NASA recruiting sponsors for new high-tech competitions

NASA gearing up for more Centennial Challenges

Organizing, managing, running and paying for a high-tech competition, especially the kind NASA typically offers can be an expensive proposition. 

That's why the space agency today put out a call for what it calls Allied Organizations to help it run its Centennial Challenge program. The job is for the seriously committed sponsor as NASA says the organization will be responsible for Challenge planning, recruitment, administration, execution and publicity. NASA provides the prize purse (which can be supplemented by outside organizations) but no funding for the conduct of the competition itself.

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NASA said Allied Organizations must administer the Challenges with their own funding or they must acquire the funding needed to administer the Challenges through partnerships with sponsoring organizations or through other means.

NASA set up its Centennial Challenges to get what it calls "unconventional solutions from non-traditional sources." It also hopes to identify new tech talent and stimulate the creation of new businesses. Unlike contracts and grants based on proposals, prizes are only awarded after competitors have successfully demonstrated their innovations. Competitors retain ownership of their intellectual property, NASA noted.

You may recall that last July NASA significantly expanded its Centennial Challenges program to include $5 million worth of new competitions.  The new challenges include: 

  • § The Sample Return Robot Challenge is to demonstrate a robot that can locate and retrieve geologic samples from wide and varied terrain without human control. This challenge has a prize purse of $1.5 million. The objectives are to encourage innovations in automatic navigation and robotic manipulator technologies.
  • § The Nano-Satellite Launch Challenge is to place a small satellite into Earth orbit, twice in one week, with a prize of $2 million. The goals of this challenge are to stimulate innovations in low-cost launch technology and encourage creation of commercial nano-satellite delivery services.
  • § The Night Rover Challenge is to demonstrate a solar-powered exploration vehicle that can operate in darkness using its own stored energy. The prize purse is $1.5 million. The objective is to stimulate innovations in energy storage technologies of value in extreme space environments, such as the surface of the moon, or for electric vehicles and renewable energy systems on Earth.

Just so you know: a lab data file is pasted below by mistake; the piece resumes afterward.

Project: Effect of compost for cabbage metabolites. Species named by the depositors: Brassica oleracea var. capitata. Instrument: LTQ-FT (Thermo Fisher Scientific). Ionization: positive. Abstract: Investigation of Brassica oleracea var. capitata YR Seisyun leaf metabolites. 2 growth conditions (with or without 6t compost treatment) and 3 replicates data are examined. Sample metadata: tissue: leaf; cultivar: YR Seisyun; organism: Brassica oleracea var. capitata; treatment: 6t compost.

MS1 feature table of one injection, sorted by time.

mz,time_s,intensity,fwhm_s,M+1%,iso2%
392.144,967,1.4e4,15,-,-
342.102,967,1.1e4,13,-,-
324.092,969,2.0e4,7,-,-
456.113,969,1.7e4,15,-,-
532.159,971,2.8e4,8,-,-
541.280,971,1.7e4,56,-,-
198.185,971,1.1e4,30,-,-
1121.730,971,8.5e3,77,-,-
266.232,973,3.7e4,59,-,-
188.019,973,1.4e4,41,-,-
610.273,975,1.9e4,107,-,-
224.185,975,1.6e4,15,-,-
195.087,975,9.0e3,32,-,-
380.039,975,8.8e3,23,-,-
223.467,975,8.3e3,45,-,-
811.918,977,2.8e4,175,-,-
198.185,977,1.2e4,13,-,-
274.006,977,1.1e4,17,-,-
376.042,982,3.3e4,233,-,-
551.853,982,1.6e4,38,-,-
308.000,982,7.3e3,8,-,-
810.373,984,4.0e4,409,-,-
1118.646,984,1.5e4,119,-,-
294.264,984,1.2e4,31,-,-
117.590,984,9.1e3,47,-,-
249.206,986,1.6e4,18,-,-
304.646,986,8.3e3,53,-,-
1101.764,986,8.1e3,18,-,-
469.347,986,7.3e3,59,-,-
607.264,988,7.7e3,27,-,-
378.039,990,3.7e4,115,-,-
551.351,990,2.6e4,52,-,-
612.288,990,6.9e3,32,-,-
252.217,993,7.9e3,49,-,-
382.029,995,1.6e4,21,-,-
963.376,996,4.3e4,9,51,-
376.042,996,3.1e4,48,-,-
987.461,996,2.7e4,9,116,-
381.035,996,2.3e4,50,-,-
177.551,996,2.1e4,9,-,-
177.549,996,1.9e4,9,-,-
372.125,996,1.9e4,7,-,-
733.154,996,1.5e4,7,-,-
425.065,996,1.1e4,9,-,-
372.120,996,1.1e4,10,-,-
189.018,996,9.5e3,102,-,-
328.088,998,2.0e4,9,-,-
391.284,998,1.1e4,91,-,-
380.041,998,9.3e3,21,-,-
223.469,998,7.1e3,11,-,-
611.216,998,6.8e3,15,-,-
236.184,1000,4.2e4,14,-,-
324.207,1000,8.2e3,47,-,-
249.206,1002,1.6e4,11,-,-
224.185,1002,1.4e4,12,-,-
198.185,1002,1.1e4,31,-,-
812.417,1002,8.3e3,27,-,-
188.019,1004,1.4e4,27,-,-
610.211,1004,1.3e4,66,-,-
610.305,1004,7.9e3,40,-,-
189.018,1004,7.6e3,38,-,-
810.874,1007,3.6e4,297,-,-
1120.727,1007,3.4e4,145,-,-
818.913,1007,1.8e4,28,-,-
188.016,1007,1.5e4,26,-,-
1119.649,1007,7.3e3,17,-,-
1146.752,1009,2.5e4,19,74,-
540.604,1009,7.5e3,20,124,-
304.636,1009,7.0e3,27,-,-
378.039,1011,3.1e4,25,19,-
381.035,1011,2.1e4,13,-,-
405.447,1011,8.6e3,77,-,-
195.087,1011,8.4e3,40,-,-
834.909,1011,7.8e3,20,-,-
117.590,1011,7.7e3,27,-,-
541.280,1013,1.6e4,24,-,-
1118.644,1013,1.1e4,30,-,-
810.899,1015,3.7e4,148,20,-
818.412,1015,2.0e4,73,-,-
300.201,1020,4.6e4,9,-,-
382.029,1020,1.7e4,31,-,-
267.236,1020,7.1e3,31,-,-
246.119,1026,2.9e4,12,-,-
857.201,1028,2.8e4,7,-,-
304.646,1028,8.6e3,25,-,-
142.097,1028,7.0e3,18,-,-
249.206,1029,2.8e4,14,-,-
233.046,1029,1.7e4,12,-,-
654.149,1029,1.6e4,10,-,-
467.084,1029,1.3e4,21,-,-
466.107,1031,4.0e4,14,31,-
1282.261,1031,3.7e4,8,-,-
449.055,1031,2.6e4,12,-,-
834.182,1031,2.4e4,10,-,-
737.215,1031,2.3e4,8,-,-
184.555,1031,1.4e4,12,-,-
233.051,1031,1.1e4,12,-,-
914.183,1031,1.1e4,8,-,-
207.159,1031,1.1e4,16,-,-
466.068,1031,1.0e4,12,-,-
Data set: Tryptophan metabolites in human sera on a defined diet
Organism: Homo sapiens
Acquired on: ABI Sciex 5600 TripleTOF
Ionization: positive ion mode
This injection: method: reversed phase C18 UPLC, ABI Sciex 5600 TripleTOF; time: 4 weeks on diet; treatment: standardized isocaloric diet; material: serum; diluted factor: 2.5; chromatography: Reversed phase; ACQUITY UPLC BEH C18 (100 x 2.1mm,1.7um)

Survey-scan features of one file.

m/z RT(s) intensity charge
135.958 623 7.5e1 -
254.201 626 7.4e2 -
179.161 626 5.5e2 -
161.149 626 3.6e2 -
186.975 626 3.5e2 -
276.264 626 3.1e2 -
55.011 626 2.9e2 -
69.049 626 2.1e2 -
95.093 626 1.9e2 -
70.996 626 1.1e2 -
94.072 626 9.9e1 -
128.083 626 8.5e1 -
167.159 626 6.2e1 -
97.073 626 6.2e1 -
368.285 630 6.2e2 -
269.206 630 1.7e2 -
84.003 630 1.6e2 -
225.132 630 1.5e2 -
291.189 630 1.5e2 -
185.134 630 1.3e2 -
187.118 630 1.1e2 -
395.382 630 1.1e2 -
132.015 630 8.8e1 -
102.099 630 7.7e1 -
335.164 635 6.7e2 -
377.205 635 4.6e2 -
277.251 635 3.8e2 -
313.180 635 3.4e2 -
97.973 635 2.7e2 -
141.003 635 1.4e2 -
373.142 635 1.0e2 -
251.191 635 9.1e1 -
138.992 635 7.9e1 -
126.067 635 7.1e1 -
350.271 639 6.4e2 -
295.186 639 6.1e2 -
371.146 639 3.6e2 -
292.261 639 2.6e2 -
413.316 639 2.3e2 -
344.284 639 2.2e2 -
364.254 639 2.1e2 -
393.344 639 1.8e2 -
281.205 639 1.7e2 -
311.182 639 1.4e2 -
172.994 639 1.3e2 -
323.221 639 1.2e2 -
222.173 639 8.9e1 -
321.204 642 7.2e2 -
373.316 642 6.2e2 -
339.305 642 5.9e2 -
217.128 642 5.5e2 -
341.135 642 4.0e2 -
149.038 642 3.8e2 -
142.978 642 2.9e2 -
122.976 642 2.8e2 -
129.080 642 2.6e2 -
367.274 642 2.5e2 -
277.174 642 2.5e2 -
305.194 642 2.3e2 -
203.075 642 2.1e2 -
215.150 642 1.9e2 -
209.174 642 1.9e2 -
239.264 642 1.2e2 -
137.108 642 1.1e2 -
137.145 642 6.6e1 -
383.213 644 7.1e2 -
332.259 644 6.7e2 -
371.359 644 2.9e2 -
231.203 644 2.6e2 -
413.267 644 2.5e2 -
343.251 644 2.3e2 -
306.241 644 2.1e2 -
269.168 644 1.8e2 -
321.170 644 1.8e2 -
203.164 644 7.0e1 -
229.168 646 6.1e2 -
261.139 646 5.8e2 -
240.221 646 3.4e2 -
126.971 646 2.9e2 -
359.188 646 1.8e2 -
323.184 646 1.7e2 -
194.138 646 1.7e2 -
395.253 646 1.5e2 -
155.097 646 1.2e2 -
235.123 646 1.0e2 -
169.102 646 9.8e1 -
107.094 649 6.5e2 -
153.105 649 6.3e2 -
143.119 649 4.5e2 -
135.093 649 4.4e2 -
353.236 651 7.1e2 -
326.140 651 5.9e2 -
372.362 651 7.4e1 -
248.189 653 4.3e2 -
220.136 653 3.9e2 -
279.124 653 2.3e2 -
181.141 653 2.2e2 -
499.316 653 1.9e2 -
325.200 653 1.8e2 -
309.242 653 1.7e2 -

It is the Night Rover Challenge that NASA is particularly interested in gaining a sponsor right now.  NASA said selection of a partner for this announcement is expected to occur by May 30, 2011.

Such requests for competition partners could become more widespread with government agencies.  When the America Competes Act was renewed by Congress a few weeks back it gave every department and agency the authority to conduct prize competitions, according to the White House's Office of Science and Technology Policy.   Prizes and challenges have an excellent track record of accelerating problem-solving by tapping America's top talent and best expertise.

According to the Office of Science and Technology Policy blog: "Whether it's developing new products that will be manufactured in America, or getting and using energy more sustainably, or improving health care with better therapies and better use of information technology, or providing better protection for our troops abroad and our citizens at home, innovation will be key to our success."

The prize competition idea follows on some very successful challenge programs offered by the X Prize Foundation and the government's own Defense Advanced Research Projects Agency and site. 

And in its first 3 months, featured 57 challenges from 27 agencies across the Executive Branch, generating novel solutions for childhood obesity, advanced vehicle technologies, financing for small businesses, Type One Diabetes, and many other national priorities, the blog states.

And in February, the master competition masters at X Prize Foundation announced the 29 international teams that will compete for the $30 million Google Lunar X Prize, the competition to put a robot on the moon by 2015.

To win the money, a privately-funded team must successfully place a robot on the Moon's surface that explores at least 500 meters and transmits high definition video and images back to Earth.   The first team to do so will claim a $20 million Grand Prize, while the second team will earn a $5 million.

Teams are also eligible to win a $1 million award for stimulating diversity in the field of space exploration and as much as $4 million in bonus prizes for accomplishing additional technical tasks such as moving ten times as far, surviving the frigid lunar night, or visiting the site of a previous lunar mission, according to the X Prize folks. 

Follow Michael Cooney on Twitter: nwwlayer8  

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